Military Wiki

Precision guided firearms (PGFs) are long-range rifle systems designed to improve the accuracy of shooting at targets at extended ranges through target tracking, heads-up display and advanced fire control.[1] Inspired by missile lock-on and fighter jet technology, the application of PGF technology to small arms mitigates multiple sources of marksman error including mis-aim, trigger jerk and shot setup miscalculation.[2][3][4] PGFs can significantly increase first shot success probability (FSSP) out to extreme ranges of 1,200 yards or more.[5][6]

The TrackingPoint XS1, a precision guided firearm

PGFs are fully integrated systems consisting of a rifle, networked tracking scope, guided trigger and precision conventional ammunition based on standard caliber bolt action or semi-automatic rifles. Wireless connectivity allows PGFs to integrate with local and wide area networks to provide voice, video and data connectivity to remotely connected devices and systems.[7]

Precision-guided small arms prototypes have been developed which use a laser designator to guide an electronically actuated bullet to a target.[8] Another system in development uses a laser range finder to trigger an explosive small arms shell in proximity to a target. The U.S. Army plans to use such devices in the future.[9]

In 2008 the EXACTO program began under DARPA to develop a "fire and forget" smart sniper rifle system including a guided smart bullet and improved scope. The exact technologies of this smart bullet have not been released. EXACTO was test fired in 2014 and 2015 and results showing the bullet alter course to correct its path to its target were released.[10]

In 2012 Sandia National Laboratories announced a self-guided bullet prototype that could track a target illuminated with a laser designator. The bullet is capable of updating its position 30 times a second and hitting targets over a mile away.[11]

In mid-2016, Russia revealed it was developing a similar "smart bullet" weapon designed to hit targets at a distance of up to 10 kilometres (6.2 mi).[12][13]

Air burst grenade launchers are a type of precision-guided weapons. Such grenade launchers can preprogram their grenades using a fire-control system to explode in the air above or beside the enemy.[14][15][16]


The three main technologies employed for long-range shooting—the bolt-action rifle, telescopic rifle scope and machined cartridge ammunition—were developed in the nineteenth century. The first bolt-action rifle was produced in 1824 by the German firearms inventor Johann Nicolaus von Dreyse. The first documented telescopic rifle sight was developed between 1835 and 1840 by the American Morgan James. Machined metal-cased cartridge ammunition was first adopted by the British in 1867.[17]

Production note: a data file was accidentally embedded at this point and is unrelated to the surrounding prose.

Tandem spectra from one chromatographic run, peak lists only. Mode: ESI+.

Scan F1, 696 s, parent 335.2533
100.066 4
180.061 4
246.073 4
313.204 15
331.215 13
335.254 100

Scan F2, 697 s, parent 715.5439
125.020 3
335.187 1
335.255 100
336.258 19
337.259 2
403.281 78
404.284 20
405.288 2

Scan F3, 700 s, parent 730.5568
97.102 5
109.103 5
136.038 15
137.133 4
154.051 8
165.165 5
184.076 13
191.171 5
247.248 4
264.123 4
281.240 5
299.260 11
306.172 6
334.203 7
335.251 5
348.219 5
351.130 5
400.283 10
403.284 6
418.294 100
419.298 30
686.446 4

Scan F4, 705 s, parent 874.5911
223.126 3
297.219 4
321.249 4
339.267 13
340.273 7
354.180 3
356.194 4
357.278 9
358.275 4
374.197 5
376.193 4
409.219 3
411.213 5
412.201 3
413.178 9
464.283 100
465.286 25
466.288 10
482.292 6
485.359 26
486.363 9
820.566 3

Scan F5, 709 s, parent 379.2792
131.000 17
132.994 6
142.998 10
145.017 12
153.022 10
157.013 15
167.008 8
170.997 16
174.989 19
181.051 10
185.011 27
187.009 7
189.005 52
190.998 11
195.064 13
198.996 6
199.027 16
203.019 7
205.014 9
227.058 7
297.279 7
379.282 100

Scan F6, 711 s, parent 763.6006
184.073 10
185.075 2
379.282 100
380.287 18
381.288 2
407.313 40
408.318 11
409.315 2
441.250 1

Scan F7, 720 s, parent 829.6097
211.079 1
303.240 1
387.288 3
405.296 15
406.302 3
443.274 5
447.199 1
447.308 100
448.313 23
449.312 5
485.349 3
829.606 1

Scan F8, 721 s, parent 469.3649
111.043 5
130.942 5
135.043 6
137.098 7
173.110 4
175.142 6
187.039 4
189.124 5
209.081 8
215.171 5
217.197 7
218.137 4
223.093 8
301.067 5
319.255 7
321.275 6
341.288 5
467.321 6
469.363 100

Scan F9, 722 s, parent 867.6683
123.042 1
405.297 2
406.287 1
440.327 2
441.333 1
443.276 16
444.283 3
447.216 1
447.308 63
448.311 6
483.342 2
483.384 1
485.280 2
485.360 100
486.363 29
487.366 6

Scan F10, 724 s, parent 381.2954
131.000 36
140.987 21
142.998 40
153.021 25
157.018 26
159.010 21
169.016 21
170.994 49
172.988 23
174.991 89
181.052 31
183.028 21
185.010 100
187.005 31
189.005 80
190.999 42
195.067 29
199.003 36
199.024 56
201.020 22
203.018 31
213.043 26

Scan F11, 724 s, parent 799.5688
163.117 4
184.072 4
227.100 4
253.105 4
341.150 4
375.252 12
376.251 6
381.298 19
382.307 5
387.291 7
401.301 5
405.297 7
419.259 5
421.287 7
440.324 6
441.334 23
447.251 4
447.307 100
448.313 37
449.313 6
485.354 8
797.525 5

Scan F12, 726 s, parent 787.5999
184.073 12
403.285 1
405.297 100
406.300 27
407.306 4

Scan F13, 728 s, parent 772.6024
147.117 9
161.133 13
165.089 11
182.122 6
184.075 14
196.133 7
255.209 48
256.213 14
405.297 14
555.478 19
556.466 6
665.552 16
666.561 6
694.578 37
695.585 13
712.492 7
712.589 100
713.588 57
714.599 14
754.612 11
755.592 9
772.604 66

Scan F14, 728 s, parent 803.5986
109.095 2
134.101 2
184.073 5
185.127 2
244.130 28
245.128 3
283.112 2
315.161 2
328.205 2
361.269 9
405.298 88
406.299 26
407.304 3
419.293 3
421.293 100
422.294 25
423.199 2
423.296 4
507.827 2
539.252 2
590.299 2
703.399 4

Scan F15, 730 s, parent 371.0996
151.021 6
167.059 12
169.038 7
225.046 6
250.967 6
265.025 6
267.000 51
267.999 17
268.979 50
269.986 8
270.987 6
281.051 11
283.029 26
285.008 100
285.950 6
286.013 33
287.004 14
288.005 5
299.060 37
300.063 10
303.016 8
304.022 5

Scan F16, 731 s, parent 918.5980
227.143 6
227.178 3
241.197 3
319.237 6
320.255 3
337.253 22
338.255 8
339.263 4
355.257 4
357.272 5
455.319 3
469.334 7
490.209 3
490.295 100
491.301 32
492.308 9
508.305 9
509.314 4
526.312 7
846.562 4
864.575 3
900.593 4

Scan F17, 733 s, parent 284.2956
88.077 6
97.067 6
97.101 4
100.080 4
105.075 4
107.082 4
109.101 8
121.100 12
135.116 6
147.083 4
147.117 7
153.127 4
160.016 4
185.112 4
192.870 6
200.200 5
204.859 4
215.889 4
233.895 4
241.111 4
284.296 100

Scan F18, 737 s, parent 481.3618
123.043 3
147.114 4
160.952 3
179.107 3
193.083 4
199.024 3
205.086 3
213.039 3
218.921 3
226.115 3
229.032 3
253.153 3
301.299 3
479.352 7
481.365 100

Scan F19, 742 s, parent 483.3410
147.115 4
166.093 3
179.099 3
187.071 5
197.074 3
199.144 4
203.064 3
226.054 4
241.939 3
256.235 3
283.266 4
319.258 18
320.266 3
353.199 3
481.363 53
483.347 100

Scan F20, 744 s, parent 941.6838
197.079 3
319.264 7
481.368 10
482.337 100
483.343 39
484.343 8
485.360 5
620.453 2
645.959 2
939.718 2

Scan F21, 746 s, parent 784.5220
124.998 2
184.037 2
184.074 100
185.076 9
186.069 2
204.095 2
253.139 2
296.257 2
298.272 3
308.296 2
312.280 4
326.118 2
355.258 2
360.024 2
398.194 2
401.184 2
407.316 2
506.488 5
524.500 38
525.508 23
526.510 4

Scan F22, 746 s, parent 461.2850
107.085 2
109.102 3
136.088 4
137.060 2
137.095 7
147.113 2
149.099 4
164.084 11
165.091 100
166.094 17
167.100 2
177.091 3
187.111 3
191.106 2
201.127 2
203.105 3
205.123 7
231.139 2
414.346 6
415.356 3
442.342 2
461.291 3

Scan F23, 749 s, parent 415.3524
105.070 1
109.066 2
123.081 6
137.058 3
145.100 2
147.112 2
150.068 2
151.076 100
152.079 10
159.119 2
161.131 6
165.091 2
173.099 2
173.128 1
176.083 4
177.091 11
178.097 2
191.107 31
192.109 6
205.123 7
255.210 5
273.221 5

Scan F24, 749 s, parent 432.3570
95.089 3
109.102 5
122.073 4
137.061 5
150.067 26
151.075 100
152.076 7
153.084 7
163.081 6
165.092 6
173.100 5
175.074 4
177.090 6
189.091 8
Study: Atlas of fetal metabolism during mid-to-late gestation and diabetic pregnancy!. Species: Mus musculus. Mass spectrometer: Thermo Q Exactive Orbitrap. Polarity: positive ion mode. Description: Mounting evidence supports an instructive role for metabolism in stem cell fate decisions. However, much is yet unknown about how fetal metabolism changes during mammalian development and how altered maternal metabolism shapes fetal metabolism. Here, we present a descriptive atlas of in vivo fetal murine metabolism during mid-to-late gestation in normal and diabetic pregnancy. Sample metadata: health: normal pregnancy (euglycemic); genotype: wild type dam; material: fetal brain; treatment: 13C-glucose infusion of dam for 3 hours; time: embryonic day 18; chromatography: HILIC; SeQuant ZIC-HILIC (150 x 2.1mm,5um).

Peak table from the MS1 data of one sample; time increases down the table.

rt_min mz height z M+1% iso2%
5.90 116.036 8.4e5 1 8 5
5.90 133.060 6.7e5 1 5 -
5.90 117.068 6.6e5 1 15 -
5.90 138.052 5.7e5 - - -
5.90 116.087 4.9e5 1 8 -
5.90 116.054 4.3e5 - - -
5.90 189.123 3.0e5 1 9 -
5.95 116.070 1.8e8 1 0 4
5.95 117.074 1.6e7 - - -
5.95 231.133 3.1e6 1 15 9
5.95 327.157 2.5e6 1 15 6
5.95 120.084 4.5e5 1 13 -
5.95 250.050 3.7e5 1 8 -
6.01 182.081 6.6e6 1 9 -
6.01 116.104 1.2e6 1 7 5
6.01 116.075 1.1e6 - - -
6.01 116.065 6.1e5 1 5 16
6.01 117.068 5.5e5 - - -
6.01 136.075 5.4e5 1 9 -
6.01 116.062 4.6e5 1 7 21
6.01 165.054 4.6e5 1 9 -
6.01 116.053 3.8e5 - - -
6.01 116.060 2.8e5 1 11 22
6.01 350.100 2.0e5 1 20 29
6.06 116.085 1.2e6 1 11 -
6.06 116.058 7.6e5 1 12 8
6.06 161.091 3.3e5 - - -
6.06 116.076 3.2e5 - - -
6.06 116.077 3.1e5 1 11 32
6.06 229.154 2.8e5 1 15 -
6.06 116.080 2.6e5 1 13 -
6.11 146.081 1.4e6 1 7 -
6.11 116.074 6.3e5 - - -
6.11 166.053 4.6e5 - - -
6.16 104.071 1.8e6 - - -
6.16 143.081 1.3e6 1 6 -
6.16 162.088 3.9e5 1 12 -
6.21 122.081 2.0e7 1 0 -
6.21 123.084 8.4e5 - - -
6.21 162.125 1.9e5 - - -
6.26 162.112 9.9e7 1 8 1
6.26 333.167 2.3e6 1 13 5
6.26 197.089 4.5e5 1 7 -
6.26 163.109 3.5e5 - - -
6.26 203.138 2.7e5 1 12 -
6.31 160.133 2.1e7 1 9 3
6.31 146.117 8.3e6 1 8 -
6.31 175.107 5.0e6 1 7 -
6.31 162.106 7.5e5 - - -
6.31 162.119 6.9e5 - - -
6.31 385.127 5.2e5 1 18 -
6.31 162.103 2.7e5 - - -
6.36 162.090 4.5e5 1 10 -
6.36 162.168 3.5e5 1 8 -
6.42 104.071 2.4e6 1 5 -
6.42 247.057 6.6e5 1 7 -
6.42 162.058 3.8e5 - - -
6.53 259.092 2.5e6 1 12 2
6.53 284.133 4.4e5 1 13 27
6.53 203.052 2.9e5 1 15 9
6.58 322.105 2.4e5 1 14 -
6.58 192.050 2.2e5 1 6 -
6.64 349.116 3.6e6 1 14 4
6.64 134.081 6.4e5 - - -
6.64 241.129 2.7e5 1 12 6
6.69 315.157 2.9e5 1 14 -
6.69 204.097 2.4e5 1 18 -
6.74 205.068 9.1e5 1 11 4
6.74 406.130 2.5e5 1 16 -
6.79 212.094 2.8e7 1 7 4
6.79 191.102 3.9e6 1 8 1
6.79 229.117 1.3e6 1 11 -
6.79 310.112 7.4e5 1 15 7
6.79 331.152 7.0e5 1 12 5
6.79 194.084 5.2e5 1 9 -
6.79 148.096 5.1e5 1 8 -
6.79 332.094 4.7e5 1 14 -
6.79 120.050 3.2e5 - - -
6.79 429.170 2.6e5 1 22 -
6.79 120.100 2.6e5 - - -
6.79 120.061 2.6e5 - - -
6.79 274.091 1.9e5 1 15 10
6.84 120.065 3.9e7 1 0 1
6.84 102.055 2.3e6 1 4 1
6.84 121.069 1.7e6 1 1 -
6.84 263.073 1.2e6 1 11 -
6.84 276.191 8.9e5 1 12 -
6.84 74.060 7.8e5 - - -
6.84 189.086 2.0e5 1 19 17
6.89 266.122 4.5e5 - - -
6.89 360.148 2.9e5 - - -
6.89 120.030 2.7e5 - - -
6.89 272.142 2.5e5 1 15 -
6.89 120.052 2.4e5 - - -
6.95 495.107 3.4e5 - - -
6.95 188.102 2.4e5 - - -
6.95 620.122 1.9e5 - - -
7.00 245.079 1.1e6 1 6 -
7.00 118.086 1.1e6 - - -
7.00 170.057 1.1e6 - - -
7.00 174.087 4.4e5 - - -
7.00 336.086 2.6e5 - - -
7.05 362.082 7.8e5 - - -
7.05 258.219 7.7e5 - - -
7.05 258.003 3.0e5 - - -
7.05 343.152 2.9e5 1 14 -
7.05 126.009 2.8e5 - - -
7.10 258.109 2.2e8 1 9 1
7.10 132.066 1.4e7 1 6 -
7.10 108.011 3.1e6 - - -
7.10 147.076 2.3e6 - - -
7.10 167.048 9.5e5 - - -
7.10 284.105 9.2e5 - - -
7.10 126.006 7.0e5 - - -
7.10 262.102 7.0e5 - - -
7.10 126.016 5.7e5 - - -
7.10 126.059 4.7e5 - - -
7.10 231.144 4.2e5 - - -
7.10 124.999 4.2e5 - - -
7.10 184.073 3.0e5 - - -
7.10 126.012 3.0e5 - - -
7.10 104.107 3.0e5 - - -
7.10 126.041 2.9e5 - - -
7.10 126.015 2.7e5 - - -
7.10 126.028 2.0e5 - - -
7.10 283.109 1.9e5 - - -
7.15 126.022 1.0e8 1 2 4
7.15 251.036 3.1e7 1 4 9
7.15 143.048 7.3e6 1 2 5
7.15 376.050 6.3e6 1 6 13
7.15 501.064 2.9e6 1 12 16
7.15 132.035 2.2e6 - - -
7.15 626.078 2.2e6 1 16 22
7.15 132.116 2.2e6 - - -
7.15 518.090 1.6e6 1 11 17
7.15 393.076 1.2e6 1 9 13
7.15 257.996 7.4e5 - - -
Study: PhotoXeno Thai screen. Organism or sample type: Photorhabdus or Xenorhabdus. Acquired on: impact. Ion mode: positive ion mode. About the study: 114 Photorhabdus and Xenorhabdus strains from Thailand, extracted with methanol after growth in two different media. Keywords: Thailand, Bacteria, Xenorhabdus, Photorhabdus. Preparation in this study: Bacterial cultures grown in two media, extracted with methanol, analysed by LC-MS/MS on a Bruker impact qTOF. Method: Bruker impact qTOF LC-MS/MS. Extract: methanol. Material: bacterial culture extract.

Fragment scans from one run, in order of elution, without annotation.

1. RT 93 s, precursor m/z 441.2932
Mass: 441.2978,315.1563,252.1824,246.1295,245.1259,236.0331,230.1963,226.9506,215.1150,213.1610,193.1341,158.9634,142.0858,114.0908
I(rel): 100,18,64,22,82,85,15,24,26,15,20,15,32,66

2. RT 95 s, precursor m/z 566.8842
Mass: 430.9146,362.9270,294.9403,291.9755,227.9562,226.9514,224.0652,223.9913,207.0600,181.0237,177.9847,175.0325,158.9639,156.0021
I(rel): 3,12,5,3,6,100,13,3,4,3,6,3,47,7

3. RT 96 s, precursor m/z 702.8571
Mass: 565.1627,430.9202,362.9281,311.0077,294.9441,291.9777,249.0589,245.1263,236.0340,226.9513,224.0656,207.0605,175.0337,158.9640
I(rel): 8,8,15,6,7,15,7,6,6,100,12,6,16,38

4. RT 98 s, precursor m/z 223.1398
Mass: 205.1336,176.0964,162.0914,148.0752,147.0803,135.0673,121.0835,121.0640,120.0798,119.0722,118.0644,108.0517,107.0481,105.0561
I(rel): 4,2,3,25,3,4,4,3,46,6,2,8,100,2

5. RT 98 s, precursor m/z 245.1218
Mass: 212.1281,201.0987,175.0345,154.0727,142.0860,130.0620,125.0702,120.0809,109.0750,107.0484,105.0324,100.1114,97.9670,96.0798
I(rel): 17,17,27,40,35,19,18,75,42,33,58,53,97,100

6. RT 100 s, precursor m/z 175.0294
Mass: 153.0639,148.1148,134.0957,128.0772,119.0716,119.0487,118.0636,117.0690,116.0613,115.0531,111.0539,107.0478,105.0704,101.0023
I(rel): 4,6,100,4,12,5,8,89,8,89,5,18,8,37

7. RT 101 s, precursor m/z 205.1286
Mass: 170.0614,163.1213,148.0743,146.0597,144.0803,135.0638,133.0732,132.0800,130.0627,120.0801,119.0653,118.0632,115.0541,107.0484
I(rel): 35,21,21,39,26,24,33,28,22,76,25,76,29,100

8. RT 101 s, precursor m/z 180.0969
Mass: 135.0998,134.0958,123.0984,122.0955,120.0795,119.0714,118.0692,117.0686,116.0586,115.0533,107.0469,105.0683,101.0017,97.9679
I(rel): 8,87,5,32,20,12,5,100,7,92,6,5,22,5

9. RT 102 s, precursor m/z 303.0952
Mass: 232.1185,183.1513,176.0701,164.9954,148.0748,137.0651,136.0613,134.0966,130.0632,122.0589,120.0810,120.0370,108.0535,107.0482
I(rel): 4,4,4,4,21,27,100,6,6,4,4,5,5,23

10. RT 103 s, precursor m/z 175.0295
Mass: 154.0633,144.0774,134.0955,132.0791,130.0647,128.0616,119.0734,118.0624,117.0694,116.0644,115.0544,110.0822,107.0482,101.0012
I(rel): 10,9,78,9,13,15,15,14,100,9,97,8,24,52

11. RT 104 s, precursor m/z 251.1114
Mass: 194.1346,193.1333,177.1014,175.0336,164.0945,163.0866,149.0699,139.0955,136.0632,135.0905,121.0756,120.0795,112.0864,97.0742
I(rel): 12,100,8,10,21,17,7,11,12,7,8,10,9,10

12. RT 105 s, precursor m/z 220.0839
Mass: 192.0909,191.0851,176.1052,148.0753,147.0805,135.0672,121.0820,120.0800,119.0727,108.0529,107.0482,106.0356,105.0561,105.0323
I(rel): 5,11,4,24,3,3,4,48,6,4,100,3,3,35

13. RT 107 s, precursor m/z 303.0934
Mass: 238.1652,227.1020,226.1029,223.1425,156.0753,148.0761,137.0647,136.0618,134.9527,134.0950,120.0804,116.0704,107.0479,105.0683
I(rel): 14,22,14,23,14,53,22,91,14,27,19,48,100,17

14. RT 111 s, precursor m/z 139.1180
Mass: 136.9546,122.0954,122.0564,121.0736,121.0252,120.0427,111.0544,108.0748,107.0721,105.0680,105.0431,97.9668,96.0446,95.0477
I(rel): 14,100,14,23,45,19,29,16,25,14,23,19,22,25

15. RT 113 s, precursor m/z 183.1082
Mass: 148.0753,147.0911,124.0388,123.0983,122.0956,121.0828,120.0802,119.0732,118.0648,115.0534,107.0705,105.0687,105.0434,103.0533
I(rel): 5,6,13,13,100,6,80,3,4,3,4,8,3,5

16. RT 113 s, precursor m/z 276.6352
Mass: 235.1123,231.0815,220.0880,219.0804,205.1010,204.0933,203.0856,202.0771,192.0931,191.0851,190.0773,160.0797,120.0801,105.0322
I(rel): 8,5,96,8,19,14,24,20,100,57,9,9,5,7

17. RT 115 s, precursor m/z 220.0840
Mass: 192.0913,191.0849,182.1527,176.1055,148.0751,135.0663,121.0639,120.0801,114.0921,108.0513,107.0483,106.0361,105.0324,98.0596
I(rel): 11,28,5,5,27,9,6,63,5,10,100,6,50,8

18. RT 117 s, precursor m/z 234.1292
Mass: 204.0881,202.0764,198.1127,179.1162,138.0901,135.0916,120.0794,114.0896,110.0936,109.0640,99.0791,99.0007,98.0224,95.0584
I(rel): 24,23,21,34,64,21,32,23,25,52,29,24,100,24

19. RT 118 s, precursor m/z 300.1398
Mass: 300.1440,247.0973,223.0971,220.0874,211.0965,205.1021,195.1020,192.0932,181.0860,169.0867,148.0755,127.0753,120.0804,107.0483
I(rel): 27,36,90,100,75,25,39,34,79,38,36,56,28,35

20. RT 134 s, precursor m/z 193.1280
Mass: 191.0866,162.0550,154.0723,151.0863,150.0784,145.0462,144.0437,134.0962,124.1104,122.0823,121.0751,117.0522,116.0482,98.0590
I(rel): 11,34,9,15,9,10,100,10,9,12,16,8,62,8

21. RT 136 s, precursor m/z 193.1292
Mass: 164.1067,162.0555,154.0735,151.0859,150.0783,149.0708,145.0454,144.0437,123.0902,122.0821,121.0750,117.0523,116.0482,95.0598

System requirements[]

To qualify as a precision guided firearm, the system must:

  • Be a complete firing system – rifle, ammunition and networked tracking scope
  • Persistently track the target, automatically compute a multi-variable firing solution, and ensure precise engagement when target and firing solution are optimally aligned


The precision guided firearm integrates technology commonly found in drones, tanks, jet fighters, smartphones and microprocessors, into the conventional system.[7]

The following technologies can be integrated in a PGF system:

  • Target acquisition, either through manual designation or auto-acquisition
  • Lock on and persistent target tracking
  • Computerized firing solution calculation involving ranging and multi-variable ballistic calculation
  • Streaming video via wifi server, allowing another user to see the live feed from the system
  • Shot recording and transference to other media applications
  • Automatic zero adjustment
  • Interface with smartphones, tablets and software applications[3][7]


PGFs are designed for use in safari and other wildlife hunting, wildlife management and predator/animal control, long-range sport shooting competitions and military and/or law enforcement sniper use.[18]


  1. Rothman, Wilson (Jan. 10, 2013). “Futuristic Rifle Turns Novice Into Sharpshooter.” NBC News. Retrieved Jan. 22, 2013.
  2. “Is TrackingPoint's Precision Guided Firearm the Future of Long-Range Shooting?” Outdoor Life, Jan. 15, 2013. Retrieved Jan. 22, 2013.
  3. 3.0 3.1 Wawro, Alex (Jan. 9, 2013). “The Hunting Rifle of the Future is Here at CES.” PC World. Retrieved Jan. 22, 2013.
  4. Dillow, Clay (Jan. 10, 2013). “The 'Intelligent' Rifle, Now With iPad App, Wi-Fi, Infallible Accuracy.” Popular Science. Retrieved Jan. 22, 2013.
  5. Griffith, Chris (Jan. 10, 2013). “WiFi Rifle Unveiled at CES.” The Australian. Retrieved Jan. 22, 2013.
  6. Terrill, Daniel (Jan. 20, 2013). “SHOT Show 2013: Tracking Point Brings “Lock and Launch” Technology to Firearms.” Retrieved Jan. 22, 2013.
  7. 7.0 7.1 7.2 Hutchinson, Lee (Jan. 9, 2013). “$17,000 Linux-Powered Rifle Brings ‘Auto-Aim’ to the Real World.” Ars Technica. Retrieved Jan. 22, 2013.
  8. "Sandia's self-guided bullet prototype can hit target a mile away". 
  9. Kleiner, Kurt (2009-06-06). "Radio-controlled bullets leave no place to hide". New Scientist. Retrieved 2009-06-14. 
  11. Sandia’s self-guided bullet prototype can hit target a mile away
  12. Russians Launch Smart Bullet Effort in the Wake of U.S. Program -, 20 July 2016
  13. Russia launches ‘smart bullet’ testing in guided flight regime
  17. Walter, John. The Rifle Story: An Illustrated History from 1756 to the Present Day. London: Greenhill Books (2006).
  18. Eshel, Tamir (Jan. 16, 2013). “Precision-Guided Firearm: Turning Riflemen into Marksmen?” Defense Update. Retrieved Jan. 22, 2013.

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